IMF Survey: IMF Plans to Inject $250 Billion Into Global Economy
July 20, 2009
- Proposal to be submitted to IMF Board of Governors
- Allocation could be made by end of August
- Will bolster reserves of emerging markets, low-income countries
The International Monetary Fund (IMF) is planning to inject $250 billion into the global economy to bolster countries’ reserves as part of measures to combat the world economic crisis.
COMBATING THE GLOBAL CRISIS
The IMF’s Executive Board on July 20 backed an allocation of Special Drawing Rights (SDRs) —an IMF reserve asset—equivalent to $250 billion to provide liquidity to the global economic system by supplementing the Fund’s 186 member countries’ foreign exchange reserves.
The equivalent of nearly $100 billion of the new allocation will go to emerging markets and developing countries, of which low-income countries will receive over $18 billion. The proposal will now be submitted to the IMF’s Board of Governors for final approval.
Response to global crisis
“The SDR allocation is a key part of the Fund’s response to the global crisis, offering significant support to its members in these difficult times,” IMF Managing Director Dominique Strauss-Kahn said.
The SDR allocation was requested as part of a US$1.1 trillion plan agreed at the Group of Twenty (G-20) summit of industrialized and emerging market countries in London in April and endorsed by the International Monetary and Financial Committee (IMFC) to tackle the global financial and economic crisis by restoring credit, growth, and jobs in the world economy. If approved by the Board of Governors with an 85 percent majority of the total voting power in a vote scheduled to close on August 7, the SDR allocation will be effected on August 28.
“The allocation is a prime example of a cooperative monetary response to the global financial crisis,” Strauss-Kahn said in a statement.
Pulling out of recession
The global economy is beginning to pull out of a recession unprecedented in the post–World War II era, but stabilization is uneven and the recovery is expected to be sluggish. Financial conditions have improved more than expected, owing mainly to public intervention, and recent data suggest that the rate of decline in economic activity is moderating, although to varying degrees among regions.
Economic growth during 2009–10 is now projected to be about ½ percentage points higher than projected in the April 2009 World Economic Outlook (WEO), reaching 2.5 percent in 2010.
But despite some positive signs, the global recession is not over, and the recovery is still expected to be slow, as financial systems remain impaired, support from public policies will gradually diminish, and households in countries that suffered asset price busts will rebuild savings.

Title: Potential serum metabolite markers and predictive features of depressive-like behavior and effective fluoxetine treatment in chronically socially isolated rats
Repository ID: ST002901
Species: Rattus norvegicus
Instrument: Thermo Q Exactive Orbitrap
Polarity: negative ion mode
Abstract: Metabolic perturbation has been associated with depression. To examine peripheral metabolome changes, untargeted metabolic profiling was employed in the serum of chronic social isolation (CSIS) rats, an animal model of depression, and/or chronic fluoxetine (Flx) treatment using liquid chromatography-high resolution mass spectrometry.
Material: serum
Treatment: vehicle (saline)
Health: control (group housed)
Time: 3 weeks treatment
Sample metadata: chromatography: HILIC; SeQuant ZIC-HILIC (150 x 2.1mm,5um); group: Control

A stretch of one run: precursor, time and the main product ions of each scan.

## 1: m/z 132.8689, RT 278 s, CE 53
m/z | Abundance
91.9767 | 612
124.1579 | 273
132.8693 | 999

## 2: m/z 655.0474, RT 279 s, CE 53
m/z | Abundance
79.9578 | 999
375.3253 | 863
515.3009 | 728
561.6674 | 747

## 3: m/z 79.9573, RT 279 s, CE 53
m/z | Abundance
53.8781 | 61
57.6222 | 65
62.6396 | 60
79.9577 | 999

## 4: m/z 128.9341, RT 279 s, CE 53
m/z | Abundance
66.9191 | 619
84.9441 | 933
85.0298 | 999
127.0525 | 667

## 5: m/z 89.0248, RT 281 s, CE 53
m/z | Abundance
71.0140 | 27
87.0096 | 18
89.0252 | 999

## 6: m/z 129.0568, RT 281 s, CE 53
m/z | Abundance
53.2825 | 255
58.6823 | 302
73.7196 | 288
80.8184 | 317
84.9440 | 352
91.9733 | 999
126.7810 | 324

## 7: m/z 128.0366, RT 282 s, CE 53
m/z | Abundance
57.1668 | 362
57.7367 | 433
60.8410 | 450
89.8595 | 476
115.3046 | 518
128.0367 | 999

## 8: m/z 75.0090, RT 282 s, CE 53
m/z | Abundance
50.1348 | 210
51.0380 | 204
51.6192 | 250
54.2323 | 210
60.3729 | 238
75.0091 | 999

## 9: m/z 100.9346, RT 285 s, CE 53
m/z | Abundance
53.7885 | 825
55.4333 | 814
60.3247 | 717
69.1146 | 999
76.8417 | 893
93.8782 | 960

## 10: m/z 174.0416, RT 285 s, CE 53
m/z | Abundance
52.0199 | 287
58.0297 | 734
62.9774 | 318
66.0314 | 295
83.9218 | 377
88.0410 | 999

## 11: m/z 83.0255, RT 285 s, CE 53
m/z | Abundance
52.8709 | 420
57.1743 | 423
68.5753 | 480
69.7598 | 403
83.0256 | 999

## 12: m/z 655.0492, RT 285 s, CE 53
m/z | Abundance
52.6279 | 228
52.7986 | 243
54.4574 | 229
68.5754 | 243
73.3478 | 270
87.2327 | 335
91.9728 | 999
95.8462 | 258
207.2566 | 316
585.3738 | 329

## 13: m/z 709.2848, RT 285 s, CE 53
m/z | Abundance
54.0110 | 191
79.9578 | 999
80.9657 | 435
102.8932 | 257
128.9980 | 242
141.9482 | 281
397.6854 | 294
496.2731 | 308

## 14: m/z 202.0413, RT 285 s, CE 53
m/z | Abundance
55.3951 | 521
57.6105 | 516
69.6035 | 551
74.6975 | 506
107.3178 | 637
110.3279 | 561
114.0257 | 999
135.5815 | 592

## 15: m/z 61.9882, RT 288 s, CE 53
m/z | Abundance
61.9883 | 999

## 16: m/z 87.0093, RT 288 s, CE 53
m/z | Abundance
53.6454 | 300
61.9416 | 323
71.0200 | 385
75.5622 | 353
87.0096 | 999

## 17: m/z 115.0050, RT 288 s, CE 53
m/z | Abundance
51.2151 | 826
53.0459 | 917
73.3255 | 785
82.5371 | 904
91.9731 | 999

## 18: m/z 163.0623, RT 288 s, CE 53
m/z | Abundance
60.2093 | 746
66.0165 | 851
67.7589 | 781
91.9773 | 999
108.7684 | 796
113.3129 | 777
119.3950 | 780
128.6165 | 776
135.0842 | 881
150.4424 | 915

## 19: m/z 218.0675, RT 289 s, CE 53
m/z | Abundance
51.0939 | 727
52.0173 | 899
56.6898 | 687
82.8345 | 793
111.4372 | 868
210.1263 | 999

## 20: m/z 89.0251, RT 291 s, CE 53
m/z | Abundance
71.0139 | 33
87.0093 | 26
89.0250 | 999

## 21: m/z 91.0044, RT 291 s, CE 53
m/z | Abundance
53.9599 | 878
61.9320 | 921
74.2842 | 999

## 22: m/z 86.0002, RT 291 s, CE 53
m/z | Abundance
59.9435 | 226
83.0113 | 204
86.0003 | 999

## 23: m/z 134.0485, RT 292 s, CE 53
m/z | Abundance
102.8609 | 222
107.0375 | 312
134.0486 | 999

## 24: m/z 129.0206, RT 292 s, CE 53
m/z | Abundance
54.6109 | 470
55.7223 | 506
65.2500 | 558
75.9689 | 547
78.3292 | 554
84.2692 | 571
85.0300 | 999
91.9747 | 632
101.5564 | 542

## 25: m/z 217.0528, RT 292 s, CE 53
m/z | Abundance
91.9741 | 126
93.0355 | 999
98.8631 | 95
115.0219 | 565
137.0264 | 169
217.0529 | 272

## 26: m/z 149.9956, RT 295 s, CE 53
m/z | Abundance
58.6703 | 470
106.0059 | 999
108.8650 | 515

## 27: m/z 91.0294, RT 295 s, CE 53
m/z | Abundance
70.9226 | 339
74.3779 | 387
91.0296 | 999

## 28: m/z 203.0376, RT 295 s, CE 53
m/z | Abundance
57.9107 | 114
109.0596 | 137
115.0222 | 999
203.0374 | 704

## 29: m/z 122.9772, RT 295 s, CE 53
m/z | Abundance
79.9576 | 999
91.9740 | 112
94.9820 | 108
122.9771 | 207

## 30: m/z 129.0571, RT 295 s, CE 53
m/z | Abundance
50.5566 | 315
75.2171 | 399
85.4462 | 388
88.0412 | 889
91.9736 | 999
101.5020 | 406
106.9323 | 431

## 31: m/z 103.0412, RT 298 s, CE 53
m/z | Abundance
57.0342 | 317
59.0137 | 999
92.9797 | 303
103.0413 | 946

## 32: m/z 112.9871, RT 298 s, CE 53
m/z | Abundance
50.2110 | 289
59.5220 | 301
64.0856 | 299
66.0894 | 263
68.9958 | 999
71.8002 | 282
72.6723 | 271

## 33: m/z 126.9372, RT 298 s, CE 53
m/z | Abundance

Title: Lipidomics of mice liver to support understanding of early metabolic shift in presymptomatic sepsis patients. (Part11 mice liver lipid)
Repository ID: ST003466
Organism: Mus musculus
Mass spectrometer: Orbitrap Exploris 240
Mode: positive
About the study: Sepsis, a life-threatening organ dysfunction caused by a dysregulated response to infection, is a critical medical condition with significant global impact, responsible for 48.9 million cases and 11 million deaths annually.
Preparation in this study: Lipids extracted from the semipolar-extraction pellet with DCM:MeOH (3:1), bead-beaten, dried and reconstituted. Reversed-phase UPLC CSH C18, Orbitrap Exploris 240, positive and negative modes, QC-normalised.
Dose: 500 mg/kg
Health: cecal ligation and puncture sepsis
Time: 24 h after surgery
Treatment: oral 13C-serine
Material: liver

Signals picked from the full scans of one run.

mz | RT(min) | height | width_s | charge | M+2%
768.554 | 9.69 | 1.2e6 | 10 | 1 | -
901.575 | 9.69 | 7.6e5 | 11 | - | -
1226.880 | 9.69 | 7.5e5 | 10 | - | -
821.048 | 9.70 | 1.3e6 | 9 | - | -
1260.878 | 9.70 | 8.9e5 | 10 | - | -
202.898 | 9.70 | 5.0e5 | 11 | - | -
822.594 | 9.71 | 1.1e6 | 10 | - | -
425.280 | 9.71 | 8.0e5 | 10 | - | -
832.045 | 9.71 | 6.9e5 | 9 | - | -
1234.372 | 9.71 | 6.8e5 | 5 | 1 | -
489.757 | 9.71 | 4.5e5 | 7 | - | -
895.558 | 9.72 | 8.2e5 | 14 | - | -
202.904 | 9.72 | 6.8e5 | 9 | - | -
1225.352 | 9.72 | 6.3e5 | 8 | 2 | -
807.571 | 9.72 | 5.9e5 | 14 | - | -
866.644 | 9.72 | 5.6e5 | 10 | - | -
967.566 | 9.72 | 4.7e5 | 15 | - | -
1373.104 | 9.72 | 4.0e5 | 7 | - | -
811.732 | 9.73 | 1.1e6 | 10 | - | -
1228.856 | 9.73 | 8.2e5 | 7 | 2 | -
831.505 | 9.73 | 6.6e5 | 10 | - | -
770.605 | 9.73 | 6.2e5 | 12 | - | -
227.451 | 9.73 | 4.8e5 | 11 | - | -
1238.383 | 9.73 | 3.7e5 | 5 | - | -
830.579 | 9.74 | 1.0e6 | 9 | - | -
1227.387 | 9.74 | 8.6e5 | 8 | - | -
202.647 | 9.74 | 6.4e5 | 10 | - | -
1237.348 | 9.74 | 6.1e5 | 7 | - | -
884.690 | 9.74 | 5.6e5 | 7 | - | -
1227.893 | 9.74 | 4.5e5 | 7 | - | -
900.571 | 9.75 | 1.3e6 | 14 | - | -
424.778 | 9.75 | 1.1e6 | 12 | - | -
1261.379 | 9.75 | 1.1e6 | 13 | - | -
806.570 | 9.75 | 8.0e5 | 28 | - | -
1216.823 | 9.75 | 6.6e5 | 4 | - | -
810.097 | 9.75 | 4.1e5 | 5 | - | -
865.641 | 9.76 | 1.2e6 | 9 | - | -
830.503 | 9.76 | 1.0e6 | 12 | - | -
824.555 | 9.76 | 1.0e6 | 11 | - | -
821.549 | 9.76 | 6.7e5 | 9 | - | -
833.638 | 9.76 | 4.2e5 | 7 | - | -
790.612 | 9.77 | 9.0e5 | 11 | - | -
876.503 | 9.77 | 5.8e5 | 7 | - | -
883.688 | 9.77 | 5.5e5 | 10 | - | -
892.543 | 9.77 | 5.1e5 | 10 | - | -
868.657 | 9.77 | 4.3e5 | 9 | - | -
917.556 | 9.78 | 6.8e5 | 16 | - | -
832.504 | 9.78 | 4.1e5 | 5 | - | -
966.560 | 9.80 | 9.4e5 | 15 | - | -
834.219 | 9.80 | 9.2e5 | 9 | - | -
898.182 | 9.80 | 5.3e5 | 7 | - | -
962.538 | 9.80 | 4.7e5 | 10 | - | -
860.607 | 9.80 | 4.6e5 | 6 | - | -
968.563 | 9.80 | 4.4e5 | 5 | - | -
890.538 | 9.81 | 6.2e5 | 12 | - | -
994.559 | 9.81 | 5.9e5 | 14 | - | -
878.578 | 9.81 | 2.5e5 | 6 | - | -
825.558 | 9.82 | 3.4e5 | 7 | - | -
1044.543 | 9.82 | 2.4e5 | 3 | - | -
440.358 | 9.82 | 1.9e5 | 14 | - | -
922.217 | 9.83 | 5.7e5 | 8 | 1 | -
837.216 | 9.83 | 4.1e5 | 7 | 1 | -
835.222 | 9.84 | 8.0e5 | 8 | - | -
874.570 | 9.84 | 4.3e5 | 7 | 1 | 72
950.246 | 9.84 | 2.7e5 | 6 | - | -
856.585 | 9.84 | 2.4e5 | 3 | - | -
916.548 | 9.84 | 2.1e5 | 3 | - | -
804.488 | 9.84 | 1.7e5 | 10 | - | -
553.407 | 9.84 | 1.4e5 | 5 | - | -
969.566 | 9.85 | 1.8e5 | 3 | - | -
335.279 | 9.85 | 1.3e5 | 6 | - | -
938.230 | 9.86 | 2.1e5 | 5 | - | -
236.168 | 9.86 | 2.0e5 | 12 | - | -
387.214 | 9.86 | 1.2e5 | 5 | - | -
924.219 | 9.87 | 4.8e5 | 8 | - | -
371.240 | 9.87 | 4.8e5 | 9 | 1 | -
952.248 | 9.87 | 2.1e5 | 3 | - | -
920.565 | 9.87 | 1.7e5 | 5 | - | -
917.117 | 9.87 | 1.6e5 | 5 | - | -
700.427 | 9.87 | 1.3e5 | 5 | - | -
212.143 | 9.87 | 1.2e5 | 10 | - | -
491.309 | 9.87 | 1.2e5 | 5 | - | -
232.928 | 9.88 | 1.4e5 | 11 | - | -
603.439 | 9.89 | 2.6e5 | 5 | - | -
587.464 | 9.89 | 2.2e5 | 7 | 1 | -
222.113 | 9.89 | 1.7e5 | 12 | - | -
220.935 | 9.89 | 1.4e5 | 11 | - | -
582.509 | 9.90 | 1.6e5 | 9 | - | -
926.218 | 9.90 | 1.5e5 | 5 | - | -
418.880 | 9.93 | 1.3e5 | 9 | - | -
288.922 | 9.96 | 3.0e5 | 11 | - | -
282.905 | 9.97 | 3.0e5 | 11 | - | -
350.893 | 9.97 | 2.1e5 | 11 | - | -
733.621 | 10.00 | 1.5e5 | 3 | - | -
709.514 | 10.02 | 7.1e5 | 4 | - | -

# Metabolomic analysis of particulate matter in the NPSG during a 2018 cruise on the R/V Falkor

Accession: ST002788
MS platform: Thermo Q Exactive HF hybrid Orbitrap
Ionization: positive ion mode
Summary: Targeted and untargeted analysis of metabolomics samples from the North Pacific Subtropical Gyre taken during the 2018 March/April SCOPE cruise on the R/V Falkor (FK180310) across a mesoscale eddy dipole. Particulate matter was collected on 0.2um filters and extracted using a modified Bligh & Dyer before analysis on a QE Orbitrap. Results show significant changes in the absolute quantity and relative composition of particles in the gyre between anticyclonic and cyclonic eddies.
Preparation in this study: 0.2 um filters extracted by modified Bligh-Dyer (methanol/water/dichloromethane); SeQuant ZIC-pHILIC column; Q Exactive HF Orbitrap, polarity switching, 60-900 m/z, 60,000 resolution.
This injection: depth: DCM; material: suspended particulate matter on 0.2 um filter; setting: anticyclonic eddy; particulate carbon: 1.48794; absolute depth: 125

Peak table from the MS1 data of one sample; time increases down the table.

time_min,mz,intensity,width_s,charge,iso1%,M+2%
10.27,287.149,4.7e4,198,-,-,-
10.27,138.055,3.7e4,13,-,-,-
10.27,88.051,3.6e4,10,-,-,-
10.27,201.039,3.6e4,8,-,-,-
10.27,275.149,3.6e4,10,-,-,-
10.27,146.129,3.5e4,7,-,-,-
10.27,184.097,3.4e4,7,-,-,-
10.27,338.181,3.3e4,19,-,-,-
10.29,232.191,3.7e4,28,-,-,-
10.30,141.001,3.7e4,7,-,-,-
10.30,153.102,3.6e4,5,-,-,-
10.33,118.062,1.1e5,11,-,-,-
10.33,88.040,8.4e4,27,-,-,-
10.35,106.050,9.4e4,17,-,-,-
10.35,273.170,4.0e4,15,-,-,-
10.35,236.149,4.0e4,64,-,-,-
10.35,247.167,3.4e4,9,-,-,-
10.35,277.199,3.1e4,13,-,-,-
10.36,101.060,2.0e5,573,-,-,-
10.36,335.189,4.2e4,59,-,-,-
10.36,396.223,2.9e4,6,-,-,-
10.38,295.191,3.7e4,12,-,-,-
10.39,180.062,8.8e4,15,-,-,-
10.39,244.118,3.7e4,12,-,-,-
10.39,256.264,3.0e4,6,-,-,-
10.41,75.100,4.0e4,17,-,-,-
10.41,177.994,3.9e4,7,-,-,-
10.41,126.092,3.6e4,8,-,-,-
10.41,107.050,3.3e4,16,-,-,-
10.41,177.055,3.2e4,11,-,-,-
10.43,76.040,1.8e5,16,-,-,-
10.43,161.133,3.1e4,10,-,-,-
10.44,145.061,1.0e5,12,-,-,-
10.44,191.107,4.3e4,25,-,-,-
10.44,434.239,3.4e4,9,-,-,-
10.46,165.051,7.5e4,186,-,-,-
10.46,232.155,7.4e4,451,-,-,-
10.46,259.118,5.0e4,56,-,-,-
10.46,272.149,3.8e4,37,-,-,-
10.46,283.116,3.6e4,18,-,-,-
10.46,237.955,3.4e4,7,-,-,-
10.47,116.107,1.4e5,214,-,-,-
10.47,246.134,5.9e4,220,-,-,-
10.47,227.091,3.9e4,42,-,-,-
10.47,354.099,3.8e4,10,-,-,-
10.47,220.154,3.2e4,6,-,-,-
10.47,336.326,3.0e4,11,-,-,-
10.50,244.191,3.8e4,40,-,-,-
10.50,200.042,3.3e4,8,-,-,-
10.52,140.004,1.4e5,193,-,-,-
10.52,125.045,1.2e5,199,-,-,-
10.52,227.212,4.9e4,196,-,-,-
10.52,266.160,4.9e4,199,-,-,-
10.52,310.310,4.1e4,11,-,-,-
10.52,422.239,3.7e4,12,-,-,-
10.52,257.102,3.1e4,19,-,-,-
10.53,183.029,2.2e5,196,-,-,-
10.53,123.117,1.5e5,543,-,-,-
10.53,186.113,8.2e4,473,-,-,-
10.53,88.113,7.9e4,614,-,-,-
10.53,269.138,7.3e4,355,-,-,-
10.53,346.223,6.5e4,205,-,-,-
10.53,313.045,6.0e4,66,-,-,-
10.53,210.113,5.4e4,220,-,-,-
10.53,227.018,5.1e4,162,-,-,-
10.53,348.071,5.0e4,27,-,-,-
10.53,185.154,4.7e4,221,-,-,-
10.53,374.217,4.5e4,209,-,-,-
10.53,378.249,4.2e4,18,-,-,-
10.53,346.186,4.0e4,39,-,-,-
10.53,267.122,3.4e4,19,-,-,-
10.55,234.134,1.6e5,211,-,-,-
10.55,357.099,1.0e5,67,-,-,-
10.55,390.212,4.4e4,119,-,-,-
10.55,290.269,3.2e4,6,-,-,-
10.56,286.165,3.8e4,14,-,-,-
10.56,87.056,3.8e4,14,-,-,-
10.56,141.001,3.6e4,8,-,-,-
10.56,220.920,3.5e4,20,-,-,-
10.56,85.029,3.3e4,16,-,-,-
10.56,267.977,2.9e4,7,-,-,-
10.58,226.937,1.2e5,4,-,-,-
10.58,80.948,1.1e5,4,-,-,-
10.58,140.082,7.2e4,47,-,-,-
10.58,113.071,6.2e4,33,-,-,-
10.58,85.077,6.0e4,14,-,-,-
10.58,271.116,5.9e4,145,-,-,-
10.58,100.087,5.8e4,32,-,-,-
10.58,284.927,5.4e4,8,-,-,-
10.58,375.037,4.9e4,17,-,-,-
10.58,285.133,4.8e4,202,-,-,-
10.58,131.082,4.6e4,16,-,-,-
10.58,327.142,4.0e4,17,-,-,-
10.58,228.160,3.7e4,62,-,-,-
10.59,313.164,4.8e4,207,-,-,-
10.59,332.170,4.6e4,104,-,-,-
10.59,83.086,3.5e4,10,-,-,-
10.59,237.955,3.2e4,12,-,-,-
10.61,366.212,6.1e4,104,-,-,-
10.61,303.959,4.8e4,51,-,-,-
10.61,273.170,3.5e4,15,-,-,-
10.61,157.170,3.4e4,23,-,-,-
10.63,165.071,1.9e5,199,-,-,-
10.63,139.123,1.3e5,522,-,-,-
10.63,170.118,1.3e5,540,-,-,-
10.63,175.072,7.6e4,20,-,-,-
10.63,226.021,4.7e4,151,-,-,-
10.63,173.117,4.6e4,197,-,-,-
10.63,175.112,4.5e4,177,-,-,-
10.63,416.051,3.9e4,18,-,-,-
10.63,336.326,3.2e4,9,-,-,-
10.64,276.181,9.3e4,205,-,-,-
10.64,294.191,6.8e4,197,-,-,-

Trebling of IMF resources
To combat the crisis, the IMF has stepped up lending and is raising additional money. Alongside the SDR allocation, the IMF is in the process of raising new resources for its lending activities in response to an associated G-20 request to treble the Fund’s resources to $750 billion to underpin its lending activities.
The Fund has signed new borrowing arrangements with Japan, Canada, and Norway, enabling it to mobilize more than $100 billion and has created a new framework for issuing notes to interested members, which would allow it to raise further resources as required. These and other additional commitments from members, already totaling more than $400 billion, are intended to be rolled into the New Arrangements to Borrow (NAB), putting the Fund in a stronger position than ever to support members in the present crisis and in future times of need.
Members can sell allocation
The SDR allocation will be made to IMF members that are participants in the Special Drawing Rights Department in proportion to their existing quotas in the Fund, which are based broadly on their relative size in the global economy. The operation will increase each country’s allocation of SDRs by approximately 74 percent of its quota, and Fund members’ total allocation to an amount equivalent to about $283 billion, from about $33 billion (SDR21.4 billion).
SDRs allocated to members will count toward their reserve assets, acting as a low cost liquidity buffer for low-income countries and emerging markets and reducing the need for excessive self-insurance.
Some members may choose to sell part or all of their allocation to other members in exchange for hard currency—for example, to meet balance of payments needs—while other members may choose to buy more SDRs as a means of reallocating their reserves. In supporting the allocation proposal, the Executive Board stressed that it should not weaken the pursuit of prudent macroeconomic policies, and should not substitute for an IMF-supported program or postpone needed policy adjustments.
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